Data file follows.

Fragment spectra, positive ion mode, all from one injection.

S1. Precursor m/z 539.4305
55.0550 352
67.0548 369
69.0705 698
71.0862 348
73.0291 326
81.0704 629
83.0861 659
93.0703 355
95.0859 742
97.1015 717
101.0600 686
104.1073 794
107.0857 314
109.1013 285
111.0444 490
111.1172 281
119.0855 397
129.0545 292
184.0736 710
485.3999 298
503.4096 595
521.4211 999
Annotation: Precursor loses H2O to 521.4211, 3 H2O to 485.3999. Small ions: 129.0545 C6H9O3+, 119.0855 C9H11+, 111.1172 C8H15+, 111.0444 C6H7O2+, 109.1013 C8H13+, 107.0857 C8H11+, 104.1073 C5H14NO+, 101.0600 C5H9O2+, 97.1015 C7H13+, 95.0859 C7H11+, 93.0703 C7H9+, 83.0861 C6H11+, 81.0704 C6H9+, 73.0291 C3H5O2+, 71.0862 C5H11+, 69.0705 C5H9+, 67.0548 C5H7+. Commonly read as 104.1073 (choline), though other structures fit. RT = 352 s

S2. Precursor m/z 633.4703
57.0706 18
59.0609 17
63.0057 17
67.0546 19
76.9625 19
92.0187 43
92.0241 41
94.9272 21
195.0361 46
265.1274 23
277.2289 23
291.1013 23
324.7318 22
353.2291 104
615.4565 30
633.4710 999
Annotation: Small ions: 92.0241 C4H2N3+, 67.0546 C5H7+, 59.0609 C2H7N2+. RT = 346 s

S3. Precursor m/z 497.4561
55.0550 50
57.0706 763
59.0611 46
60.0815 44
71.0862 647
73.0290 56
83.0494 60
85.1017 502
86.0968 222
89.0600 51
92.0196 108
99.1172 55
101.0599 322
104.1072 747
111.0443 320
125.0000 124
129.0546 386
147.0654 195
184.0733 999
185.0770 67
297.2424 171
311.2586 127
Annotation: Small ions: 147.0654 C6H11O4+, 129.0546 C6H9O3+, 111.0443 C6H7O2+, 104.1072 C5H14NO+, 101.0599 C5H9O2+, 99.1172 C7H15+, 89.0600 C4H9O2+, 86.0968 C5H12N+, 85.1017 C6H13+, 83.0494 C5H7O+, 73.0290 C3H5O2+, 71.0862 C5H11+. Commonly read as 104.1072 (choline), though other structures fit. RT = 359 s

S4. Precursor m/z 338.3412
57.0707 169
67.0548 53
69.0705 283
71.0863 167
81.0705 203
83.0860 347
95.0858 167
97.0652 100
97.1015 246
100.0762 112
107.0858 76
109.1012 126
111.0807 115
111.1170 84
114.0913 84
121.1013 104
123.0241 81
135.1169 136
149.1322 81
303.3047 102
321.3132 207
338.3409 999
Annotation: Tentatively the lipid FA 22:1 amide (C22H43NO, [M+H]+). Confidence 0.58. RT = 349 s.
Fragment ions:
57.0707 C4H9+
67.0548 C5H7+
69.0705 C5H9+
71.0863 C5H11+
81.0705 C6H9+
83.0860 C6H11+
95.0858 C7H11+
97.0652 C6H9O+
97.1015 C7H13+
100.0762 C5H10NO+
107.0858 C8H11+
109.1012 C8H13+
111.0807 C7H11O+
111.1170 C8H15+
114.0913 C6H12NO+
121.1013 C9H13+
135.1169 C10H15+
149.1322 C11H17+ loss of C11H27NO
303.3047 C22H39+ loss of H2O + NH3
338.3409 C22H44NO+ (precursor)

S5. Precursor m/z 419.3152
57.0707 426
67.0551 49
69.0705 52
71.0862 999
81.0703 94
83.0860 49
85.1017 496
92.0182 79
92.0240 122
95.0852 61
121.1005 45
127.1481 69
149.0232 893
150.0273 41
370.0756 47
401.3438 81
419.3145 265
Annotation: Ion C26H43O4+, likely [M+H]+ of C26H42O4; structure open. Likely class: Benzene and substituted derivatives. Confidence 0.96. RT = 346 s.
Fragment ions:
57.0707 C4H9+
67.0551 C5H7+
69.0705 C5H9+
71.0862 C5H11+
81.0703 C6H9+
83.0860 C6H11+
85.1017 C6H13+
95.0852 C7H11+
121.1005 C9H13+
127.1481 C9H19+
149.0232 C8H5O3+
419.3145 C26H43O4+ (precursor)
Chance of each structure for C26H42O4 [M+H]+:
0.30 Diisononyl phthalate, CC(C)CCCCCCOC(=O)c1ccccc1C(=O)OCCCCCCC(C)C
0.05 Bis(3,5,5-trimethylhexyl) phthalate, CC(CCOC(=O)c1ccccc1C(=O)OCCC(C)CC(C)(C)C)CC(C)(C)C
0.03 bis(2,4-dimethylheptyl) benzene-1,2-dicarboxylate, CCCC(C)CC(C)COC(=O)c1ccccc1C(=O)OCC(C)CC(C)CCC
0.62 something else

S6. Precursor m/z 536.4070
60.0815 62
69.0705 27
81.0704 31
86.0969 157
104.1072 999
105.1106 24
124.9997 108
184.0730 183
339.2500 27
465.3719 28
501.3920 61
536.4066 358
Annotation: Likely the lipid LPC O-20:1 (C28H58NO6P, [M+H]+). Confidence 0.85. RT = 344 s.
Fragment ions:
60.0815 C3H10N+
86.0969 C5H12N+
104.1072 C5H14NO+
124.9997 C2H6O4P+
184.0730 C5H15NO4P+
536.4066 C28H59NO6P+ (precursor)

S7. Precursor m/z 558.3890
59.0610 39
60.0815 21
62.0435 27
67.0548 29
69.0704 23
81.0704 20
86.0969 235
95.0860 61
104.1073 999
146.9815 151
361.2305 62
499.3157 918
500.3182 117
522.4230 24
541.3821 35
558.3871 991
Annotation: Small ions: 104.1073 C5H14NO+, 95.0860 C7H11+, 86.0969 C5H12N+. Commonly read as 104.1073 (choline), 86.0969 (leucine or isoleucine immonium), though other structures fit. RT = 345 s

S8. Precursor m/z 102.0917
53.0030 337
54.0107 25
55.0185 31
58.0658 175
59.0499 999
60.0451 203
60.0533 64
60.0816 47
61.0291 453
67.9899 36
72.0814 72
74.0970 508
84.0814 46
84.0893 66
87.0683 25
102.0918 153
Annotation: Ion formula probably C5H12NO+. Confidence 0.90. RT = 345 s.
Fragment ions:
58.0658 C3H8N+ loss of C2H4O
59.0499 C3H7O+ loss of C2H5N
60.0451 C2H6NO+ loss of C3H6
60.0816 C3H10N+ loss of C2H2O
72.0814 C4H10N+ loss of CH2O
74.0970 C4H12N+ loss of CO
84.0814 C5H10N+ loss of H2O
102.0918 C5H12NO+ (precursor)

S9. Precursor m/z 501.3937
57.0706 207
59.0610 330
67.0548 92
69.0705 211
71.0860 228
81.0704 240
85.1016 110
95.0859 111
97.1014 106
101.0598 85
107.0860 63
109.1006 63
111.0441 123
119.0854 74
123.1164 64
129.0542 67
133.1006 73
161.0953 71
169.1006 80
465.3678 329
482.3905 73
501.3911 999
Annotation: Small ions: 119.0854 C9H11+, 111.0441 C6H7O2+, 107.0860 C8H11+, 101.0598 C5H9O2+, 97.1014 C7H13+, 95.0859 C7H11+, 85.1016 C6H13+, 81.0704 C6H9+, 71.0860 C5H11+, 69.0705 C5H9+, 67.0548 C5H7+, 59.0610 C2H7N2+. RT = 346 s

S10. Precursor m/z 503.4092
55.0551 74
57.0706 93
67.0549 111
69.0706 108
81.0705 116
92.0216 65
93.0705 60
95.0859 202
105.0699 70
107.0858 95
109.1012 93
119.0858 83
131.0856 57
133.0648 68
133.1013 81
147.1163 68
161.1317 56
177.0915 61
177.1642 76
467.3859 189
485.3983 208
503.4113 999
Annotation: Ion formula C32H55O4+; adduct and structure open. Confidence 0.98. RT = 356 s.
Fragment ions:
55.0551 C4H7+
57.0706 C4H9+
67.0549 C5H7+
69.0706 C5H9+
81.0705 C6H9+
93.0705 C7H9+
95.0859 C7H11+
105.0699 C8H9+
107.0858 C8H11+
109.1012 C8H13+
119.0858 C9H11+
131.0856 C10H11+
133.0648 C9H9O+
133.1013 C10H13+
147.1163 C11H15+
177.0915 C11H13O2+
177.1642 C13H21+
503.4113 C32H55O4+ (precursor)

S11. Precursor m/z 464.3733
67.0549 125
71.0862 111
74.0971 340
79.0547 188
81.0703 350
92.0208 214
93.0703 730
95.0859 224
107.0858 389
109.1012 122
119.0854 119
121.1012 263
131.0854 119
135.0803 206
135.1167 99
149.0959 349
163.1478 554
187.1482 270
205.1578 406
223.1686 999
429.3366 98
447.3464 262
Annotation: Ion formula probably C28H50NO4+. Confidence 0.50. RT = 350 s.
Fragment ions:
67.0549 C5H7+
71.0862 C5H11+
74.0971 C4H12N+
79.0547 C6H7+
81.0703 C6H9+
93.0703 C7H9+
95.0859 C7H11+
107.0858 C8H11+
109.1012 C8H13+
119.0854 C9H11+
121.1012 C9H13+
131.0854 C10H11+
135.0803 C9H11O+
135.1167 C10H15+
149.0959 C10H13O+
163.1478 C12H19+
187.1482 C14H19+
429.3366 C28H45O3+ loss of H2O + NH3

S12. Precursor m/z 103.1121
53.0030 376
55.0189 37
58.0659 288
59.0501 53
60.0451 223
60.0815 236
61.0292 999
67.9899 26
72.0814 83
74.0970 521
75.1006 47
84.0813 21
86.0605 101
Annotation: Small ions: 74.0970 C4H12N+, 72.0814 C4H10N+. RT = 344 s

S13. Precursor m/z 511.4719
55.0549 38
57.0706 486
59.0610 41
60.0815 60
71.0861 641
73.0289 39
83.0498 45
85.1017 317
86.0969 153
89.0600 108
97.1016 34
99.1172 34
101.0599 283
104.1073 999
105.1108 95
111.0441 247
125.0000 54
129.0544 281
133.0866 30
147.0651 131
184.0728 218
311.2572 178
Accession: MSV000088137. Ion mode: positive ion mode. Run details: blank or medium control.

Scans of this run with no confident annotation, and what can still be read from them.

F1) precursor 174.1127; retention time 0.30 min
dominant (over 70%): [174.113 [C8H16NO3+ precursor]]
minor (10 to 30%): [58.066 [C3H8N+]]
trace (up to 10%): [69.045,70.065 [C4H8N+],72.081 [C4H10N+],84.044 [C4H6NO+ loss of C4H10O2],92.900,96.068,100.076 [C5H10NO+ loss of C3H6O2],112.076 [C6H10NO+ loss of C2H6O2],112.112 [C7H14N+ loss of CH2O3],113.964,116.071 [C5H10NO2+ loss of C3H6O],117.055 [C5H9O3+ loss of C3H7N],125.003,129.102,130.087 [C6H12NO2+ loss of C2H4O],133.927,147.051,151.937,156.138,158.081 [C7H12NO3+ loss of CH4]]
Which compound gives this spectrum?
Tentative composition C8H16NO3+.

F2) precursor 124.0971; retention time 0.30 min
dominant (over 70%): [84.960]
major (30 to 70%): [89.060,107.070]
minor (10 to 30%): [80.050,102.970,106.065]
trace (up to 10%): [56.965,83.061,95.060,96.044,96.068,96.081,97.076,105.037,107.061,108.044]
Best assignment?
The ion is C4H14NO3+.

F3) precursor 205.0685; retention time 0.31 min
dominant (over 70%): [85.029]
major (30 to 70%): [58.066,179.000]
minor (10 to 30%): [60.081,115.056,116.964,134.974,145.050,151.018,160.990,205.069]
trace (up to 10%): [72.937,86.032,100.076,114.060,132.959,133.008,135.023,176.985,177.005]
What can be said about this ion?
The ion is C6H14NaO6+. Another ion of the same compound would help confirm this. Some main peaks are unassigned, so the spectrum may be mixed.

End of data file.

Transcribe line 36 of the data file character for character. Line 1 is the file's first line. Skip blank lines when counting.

265.1274 23